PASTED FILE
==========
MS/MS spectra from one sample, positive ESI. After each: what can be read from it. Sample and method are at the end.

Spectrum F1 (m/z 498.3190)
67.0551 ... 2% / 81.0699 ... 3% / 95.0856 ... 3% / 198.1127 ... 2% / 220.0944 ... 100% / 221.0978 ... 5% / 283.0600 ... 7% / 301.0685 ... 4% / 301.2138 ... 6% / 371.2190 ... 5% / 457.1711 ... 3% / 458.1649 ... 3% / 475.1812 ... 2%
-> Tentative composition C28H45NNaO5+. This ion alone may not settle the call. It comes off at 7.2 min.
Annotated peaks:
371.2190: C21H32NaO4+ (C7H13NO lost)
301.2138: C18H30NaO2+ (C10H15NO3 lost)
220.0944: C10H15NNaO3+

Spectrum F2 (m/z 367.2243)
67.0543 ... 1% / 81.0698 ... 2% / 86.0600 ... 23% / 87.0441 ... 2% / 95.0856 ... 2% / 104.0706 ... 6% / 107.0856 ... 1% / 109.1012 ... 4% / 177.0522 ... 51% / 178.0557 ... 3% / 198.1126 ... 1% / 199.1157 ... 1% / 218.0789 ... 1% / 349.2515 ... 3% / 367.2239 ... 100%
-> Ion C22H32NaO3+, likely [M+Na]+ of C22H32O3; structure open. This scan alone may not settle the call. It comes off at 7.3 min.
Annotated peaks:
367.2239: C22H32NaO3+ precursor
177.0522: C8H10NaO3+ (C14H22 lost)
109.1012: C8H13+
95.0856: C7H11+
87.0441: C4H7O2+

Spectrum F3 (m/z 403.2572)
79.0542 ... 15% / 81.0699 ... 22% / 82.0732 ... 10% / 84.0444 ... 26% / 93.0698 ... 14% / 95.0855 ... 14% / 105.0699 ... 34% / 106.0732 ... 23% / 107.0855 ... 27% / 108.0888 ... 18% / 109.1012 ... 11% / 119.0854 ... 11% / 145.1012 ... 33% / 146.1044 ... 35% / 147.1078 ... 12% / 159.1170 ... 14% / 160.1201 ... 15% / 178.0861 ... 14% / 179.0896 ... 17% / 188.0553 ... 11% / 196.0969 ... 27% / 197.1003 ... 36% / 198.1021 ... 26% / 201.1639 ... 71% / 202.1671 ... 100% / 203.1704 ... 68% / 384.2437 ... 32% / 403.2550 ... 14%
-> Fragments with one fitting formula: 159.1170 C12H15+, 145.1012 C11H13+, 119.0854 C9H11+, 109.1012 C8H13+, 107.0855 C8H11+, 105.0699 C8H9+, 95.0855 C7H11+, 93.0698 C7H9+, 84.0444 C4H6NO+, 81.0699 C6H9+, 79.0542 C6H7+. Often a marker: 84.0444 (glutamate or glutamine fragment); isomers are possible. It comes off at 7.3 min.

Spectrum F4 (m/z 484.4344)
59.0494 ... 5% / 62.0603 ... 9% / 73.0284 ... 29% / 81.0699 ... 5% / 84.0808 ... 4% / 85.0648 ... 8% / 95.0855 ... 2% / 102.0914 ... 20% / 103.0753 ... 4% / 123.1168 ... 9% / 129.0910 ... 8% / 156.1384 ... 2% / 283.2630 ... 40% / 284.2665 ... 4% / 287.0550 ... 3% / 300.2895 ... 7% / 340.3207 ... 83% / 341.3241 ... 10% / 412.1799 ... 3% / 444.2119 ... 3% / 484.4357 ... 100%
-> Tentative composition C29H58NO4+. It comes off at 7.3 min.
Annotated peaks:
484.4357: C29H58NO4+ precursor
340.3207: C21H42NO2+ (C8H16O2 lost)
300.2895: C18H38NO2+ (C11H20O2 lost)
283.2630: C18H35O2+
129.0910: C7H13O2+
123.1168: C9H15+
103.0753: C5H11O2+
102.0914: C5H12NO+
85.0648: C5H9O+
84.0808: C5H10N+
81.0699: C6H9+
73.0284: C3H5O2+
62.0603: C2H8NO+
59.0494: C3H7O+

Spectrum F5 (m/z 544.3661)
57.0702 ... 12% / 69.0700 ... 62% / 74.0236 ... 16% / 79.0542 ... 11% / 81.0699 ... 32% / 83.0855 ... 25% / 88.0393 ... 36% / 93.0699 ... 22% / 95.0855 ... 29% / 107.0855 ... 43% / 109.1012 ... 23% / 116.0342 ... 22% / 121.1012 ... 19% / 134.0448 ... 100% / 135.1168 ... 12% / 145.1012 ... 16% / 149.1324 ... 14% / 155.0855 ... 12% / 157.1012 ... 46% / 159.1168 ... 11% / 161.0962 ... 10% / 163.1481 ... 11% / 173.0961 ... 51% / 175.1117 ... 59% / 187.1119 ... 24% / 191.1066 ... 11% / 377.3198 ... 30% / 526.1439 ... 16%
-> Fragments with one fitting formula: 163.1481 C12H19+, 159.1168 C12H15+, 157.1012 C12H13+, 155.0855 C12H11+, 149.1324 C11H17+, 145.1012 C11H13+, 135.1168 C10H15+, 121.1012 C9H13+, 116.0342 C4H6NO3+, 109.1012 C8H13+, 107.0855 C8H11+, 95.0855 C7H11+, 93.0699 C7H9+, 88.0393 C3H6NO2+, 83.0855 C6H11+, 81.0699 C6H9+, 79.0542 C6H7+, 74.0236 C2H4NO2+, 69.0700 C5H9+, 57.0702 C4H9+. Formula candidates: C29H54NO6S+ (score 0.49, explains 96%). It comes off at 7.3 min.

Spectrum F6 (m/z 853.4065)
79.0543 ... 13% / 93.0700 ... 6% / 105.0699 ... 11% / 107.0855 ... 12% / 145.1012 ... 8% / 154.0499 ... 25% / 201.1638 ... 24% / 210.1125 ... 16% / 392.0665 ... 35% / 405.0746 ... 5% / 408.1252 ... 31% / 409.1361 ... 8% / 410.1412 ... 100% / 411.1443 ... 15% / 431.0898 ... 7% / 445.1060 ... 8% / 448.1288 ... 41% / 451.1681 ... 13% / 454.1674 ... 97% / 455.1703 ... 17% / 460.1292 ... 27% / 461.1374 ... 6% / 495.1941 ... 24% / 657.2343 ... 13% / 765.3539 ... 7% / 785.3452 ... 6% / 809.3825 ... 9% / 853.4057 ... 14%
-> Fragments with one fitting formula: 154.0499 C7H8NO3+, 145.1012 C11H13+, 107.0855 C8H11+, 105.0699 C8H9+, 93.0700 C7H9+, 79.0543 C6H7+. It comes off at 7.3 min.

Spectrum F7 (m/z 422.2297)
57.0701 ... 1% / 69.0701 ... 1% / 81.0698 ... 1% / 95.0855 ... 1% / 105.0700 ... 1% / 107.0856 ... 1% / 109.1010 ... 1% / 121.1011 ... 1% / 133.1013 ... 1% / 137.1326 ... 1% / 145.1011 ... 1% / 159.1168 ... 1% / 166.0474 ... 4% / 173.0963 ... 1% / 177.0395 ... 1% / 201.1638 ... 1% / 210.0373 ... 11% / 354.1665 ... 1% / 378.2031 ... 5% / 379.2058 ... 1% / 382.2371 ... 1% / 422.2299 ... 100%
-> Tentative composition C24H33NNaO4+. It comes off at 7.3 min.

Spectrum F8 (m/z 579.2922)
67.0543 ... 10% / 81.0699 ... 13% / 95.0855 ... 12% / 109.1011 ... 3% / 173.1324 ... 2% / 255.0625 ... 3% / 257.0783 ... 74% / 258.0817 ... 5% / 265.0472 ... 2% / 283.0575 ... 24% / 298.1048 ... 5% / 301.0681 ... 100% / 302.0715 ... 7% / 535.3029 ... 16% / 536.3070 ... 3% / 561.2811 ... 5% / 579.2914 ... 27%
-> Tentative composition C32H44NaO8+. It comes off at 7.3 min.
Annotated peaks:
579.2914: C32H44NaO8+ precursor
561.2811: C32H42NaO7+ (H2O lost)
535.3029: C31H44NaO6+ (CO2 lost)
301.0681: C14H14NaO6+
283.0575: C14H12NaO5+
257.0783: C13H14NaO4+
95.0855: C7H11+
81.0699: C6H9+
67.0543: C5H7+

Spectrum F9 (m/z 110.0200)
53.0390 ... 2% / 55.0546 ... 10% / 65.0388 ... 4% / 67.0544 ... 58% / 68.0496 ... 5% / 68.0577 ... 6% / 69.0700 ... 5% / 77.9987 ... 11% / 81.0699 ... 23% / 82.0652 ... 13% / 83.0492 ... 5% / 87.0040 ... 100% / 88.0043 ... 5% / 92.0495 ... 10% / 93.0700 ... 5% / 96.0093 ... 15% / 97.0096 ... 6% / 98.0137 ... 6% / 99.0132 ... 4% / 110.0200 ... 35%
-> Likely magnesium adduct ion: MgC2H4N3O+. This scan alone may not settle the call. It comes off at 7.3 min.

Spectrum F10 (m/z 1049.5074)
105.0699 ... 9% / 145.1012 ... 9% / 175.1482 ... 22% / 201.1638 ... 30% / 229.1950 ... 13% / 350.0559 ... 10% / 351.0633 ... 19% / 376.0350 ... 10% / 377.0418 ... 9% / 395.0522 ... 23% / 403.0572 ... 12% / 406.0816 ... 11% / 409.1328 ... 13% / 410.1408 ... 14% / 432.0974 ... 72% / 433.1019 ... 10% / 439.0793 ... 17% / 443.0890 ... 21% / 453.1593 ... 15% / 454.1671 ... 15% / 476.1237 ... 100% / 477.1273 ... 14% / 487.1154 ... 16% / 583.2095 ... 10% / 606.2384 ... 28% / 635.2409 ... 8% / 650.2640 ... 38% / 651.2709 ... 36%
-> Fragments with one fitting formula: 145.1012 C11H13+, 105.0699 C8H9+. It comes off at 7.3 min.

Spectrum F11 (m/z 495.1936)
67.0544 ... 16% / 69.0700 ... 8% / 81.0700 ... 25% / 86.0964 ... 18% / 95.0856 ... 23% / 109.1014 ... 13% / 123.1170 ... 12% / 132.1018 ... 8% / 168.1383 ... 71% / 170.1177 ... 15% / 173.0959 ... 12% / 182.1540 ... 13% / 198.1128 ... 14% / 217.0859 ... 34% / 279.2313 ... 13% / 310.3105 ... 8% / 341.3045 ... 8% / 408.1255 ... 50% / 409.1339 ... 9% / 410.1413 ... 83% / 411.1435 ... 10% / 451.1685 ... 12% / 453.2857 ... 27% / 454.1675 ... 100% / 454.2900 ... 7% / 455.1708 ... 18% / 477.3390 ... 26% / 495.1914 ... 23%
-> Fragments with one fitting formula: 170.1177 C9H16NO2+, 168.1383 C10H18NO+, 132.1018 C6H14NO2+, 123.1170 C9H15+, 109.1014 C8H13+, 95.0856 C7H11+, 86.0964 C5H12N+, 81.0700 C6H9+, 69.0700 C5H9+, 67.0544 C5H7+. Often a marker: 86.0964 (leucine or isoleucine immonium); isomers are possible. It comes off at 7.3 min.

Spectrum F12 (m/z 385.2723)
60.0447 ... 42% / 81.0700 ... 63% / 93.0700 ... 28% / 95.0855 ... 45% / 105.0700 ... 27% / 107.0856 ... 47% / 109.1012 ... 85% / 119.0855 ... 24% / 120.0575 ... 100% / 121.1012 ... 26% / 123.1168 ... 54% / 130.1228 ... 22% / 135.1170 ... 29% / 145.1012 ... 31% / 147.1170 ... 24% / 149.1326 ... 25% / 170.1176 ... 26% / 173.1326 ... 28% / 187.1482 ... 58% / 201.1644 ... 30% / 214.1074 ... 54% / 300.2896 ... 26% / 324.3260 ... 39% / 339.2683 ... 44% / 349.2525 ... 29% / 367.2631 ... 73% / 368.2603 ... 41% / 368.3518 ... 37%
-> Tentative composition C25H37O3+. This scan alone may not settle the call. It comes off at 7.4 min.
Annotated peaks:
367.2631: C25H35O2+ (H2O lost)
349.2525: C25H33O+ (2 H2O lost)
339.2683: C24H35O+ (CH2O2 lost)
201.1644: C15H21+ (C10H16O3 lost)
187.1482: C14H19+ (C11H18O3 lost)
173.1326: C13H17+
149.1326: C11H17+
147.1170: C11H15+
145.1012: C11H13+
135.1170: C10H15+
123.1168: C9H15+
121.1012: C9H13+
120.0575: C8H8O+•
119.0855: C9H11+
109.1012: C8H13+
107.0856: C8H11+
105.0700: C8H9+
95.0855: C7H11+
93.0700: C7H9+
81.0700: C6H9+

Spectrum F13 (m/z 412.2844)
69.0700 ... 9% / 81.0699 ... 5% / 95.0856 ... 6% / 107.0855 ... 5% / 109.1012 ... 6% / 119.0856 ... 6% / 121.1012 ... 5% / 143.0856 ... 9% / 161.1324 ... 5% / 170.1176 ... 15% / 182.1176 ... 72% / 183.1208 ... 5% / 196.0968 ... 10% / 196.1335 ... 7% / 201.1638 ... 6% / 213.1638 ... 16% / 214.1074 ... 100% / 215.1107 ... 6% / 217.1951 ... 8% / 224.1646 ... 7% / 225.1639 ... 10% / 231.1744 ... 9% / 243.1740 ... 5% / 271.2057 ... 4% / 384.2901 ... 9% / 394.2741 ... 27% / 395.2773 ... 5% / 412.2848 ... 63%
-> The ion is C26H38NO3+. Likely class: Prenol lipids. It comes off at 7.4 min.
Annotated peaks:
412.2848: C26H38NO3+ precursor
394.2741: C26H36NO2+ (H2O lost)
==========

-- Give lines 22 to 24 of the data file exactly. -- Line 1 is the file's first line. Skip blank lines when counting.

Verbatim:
59.0494 ... 5% / 62.0603 ... 9% / 73.0284 ... 29% / 81.0699 ... 5% / 84.0808 ... 4% / 85.0648 ... 8% / 95.0855 ... 2% / 102.0914 ... 20% / 103.0753 ... 4% / 123.1168 ... 9% / 129.0910 ... 8% / 156.1384 ... 2% / 283.2630 ... 40% / 284.2665 ... 4% / 287.0550 ... 3% / 300.2895 ... 7% / 340.3207 ... 83% / 341.3241 ... 10% / 412.1799 ... 3% / 444.2119 ... 3% / 484.4357 ... 100%
-> Tentative composition C29H58NO4+. It comes off at 7.3 min.
Annotated peaks: